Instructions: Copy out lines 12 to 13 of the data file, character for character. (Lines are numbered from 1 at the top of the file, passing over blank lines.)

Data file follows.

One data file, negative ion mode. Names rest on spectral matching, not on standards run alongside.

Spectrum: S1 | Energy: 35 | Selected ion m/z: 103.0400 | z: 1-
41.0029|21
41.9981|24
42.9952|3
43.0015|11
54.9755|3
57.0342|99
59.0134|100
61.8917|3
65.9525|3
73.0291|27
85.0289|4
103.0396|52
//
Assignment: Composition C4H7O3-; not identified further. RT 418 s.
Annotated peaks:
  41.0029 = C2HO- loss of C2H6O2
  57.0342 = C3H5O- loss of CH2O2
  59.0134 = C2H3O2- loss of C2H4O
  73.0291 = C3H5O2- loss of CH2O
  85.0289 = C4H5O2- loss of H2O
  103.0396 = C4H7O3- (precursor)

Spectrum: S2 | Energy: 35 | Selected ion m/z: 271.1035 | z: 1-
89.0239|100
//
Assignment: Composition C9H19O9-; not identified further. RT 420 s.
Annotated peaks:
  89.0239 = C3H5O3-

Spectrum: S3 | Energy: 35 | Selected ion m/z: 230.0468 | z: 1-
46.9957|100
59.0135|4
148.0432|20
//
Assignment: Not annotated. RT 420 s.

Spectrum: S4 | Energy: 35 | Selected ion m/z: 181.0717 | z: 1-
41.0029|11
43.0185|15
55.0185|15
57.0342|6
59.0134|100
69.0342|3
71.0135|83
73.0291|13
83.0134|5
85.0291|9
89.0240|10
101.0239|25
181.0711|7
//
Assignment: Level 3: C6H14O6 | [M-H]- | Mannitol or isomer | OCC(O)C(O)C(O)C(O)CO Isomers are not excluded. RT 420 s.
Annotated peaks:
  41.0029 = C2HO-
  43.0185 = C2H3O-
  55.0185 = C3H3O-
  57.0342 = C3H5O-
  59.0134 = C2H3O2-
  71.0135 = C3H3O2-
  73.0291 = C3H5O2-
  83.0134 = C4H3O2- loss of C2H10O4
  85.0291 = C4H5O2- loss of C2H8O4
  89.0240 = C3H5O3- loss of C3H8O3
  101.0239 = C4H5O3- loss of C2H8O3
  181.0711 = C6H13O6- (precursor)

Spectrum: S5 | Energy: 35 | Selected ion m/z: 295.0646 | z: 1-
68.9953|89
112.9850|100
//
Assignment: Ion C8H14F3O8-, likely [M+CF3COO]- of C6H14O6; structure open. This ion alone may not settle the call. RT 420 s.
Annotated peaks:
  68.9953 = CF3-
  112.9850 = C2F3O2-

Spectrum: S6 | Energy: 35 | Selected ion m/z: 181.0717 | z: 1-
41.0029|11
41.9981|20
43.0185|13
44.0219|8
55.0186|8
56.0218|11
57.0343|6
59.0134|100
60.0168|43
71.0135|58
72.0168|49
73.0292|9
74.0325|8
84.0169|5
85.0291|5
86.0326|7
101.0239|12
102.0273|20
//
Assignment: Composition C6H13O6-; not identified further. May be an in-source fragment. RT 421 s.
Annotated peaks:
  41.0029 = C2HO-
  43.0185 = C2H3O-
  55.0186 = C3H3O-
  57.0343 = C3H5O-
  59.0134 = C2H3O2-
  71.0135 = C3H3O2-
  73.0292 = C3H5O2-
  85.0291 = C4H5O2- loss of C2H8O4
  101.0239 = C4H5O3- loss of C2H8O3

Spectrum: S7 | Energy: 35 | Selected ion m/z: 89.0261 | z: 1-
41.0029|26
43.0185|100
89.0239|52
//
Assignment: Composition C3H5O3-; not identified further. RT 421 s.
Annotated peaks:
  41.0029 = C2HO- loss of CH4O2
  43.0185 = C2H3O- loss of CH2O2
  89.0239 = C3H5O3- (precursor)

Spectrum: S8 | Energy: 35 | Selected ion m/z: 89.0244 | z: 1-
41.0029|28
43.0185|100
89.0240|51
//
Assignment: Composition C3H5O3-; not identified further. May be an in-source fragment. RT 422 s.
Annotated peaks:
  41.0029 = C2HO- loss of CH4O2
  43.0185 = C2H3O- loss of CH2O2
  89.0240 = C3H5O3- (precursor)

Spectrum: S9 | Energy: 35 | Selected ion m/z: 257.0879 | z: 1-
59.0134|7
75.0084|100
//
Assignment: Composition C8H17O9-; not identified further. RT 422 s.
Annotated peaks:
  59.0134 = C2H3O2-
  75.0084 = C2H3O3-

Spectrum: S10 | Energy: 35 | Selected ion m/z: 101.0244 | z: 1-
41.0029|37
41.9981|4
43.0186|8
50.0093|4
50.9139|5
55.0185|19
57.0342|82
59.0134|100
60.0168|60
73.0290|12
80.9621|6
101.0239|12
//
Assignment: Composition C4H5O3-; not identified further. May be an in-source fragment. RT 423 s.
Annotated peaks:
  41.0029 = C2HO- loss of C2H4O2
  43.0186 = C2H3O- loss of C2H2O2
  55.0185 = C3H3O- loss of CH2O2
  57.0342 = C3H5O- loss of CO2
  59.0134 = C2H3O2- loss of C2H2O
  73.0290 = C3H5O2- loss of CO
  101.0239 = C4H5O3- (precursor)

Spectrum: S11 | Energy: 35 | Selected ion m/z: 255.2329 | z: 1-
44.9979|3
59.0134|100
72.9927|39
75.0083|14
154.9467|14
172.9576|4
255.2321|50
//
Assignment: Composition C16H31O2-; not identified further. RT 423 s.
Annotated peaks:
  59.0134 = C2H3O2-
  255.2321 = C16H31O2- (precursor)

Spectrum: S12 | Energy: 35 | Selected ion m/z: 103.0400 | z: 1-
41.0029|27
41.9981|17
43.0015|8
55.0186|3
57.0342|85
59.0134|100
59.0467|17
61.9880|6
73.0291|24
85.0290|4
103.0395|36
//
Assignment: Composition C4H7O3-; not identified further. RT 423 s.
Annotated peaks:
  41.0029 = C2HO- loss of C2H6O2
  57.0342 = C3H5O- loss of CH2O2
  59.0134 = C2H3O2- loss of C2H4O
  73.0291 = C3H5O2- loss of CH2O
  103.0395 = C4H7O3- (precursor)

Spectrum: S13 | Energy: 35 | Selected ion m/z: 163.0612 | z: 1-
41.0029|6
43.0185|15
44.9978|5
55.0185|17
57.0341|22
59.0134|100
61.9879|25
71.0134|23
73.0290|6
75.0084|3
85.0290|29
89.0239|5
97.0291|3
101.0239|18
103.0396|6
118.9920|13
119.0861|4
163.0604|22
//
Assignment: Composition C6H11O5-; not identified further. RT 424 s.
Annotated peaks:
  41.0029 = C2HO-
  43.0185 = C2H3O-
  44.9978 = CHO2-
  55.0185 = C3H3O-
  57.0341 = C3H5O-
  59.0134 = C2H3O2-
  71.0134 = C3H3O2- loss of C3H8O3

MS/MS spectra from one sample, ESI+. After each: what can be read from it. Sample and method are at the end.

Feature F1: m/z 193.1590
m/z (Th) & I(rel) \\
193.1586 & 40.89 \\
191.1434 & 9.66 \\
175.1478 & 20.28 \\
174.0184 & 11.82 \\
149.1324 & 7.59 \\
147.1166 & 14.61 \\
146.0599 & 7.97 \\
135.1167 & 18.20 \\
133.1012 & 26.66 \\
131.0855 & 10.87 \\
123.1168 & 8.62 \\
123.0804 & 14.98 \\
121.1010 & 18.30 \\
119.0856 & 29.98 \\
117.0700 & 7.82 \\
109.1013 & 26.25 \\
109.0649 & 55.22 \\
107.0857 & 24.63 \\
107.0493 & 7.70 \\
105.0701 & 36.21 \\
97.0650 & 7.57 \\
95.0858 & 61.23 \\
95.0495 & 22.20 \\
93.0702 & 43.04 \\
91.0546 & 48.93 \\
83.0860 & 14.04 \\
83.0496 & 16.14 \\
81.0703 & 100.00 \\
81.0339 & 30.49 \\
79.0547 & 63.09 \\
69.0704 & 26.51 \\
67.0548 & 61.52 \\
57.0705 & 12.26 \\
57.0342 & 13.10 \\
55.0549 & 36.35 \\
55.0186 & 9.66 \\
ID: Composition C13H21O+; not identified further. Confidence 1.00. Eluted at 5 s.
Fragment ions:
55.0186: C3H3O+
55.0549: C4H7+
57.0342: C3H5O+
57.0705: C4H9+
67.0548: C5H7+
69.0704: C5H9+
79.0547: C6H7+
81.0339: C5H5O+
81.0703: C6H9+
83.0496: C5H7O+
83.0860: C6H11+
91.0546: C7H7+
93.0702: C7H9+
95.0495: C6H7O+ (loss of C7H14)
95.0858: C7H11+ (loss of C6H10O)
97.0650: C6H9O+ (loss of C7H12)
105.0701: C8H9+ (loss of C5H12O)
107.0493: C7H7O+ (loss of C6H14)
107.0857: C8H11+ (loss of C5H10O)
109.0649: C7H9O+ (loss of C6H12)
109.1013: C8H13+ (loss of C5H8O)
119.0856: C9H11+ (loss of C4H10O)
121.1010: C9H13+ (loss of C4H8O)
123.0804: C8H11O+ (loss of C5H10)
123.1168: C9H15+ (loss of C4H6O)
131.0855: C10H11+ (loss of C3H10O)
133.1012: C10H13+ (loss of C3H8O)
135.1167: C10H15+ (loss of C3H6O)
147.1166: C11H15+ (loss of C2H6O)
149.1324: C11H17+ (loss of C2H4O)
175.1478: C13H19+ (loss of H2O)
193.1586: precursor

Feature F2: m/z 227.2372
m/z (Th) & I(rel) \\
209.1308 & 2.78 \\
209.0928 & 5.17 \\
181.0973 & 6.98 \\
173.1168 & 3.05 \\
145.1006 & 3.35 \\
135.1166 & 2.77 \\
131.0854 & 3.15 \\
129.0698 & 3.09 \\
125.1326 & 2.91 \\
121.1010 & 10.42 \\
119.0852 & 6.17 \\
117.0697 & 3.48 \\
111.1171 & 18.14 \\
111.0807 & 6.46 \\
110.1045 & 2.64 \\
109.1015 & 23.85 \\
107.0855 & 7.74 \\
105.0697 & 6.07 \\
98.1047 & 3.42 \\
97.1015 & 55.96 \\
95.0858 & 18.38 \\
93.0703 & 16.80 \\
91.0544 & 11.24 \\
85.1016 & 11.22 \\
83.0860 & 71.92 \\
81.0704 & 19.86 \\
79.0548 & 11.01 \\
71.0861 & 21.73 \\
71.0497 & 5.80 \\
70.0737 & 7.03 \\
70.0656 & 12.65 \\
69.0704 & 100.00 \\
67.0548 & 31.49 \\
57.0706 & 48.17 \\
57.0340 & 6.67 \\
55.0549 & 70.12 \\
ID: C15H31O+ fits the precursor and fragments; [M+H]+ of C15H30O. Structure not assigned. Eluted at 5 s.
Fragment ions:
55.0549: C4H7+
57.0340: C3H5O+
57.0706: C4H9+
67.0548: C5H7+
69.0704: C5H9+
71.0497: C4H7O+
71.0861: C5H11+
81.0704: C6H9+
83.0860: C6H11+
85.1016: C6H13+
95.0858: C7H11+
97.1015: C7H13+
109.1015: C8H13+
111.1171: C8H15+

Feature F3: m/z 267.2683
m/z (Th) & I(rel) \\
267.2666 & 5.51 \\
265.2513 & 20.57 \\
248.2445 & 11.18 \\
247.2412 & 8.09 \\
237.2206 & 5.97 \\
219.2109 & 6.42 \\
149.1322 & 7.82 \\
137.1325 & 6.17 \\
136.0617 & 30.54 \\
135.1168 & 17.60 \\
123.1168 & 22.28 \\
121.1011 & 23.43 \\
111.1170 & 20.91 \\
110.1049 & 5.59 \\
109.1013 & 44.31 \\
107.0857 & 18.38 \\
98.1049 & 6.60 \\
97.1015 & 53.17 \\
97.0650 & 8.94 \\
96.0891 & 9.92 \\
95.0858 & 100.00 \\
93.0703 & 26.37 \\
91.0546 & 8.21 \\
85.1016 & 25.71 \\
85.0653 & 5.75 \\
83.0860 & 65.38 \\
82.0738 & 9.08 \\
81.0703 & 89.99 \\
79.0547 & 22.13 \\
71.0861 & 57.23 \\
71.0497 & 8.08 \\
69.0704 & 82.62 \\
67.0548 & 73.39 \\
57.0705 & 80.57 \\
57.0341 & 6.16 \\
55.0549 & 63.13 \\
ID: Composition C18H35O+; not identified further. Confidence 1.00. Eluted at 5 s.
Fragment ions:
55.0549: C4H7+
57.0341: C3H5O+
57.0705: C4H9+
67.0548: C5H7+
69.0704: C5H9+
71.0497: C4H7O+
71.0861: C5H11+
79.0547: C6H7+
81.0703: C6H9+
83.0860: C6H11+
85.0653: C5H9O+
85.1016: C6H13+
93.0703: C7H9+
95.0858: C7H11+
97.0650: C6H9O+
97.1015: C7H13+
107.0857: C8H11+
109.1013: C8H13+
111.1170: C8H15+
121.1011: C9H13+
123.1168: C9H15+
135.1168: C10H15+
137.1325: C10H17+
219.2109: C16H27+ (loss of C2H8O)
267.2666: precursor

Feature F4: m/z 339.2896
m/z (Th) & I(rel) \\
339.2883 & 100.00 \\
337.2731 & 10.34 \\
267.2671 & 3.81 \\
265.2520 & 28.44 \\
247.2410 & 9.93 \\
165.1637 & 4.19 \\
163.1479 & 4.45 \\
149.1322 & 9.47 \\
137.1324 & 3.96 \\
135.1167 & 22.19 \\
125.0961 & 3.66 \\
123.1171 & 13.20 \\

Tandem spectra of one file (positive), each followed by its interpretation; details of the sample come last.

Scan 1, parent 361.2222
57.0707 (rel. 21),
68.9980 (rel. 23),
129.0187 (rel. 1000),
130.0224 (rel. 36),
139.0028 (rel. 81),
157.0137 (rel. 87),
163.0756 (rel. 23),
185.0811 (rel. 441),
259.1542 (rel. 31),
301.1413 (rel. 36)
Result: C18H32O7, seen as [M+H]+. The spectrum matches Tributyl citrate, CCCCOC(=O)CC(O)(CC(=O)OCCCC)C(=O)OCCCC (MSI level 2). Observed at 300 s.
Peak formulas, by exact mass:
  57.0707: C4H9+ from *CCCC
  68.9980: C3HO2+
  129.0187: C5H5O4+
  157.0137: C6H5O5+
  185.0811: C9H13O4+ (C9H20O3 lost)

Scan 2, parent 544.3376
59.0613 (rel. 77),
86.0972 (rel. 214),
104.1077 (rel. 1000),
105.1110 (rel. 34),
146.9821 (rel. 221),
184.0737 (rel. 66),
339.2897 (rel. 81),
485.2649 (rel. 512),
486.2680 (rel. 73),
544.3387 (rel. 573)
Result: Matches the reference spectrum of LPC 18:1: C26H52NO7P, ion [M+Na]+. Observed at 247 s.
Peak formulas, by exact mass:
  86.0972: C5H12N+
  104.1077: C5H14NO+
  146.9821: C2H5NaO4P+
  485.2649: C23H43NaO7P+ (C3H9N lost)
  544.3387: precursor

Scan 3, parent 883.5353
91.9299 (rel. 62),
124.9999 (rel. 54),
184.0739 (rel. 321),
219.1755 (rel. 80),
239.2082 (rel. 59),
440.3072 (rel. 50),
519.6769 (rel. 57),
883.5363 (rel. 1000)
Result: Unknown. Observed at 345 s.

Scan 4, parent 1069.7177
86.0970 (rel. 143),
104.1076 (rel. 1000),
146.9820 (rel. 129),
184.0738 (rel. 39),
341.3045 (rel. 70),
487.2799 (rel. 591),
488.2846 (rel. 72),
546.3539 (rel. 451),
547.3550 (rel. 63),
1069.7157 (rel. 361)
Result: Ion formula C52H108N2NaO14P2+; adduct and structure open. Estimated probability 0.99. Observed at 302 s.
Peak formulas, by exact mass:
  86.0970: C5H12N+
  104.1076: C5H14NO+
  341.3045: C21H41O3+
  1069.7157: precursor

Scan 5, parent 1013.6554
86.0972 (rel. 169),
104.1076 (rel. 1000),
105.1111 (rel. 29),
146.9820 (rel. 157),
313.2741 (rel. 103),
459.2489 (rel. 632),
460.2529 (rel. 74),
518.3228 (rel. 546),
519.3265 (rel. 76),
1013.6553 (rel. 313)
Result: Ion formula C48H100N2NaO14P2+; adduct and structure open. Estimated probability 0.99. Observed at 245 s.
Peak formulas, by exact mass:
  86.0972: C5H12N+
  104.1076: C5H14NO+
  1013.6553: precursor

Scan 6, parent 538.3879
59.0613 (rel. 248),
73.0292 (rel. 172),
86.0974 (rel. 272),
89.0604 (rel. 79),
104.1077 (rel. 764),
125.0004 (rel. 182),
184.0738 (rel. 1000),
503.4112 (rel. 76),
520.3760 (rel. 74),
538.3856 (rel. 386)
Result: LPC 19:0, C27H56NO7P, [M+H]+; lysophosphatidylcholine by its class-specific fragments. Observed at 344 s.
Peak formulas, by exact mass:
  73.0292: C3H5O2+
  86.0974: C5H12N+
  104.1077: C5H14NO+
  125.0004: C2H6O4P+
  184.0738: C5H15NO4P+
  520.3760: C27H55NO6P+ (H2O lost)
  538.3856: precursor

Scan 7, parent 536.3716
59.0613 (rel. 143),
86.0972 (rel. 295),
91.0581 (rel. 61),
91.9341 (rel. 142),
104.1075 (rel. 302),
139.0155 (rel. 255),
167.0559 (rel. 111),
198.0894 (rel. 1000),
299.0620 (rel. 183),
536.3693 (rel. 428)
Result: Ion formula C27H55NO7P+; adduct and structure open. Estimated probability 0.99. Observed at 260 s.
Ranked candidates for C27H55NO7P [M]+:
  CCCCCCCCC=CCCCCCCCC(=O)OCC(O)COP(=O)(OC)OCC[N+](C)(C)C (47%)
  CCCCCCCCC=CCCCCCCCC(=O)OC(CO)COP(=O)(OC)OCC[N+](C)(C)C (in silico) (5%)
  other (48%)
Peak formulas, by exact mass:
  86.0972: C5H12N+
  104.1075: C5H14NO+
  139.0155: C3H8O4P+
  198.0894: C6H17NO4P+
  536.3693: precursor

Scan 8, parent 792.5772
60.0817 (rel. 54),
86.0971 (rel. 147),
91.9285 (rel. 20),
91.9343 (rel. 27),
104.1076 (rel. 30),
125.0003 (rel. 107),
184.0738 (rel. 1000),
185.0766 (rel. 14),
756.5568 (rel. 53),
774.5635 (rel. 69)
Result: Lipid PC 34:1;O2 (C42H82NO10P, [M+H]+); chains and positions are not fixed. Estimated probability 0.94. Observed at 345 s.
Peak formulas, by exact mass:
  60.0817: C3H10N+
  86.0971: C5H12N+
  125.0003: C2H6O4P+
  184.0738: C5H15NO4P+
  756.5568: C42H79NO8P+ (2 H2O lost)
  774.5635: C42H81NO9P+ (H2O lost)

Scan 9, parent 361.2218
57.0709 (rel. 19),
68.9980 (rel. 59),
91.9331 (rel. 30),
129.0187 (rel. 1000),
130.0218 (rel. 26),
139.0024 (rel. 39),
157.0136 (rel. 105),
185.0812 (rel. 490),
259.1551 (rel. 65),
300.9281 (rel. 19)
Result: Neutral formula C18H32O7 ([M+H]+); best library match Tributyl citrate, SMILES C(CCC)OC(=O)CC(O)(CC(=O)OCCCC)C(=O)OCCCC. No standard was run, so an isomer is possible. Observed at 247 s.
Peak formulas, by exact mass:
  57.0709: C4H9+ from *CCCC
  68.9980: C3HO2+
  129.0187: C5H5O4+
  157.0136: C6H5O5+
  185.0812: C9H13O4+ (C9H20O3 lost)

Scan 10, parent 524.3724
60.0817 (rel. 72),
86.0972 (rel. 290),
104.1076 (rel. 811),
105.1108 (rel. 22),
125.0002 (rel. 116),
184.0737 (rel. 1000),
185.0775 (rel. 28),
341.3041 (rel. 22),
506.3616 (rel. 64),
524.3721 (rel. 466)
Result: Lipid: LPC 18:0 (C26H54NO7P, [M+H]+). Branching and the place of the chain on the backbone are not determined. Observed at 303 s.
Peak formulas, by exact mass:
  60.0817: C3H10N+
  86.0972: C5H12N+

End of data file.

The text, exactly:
73.0291|27
85.0289|4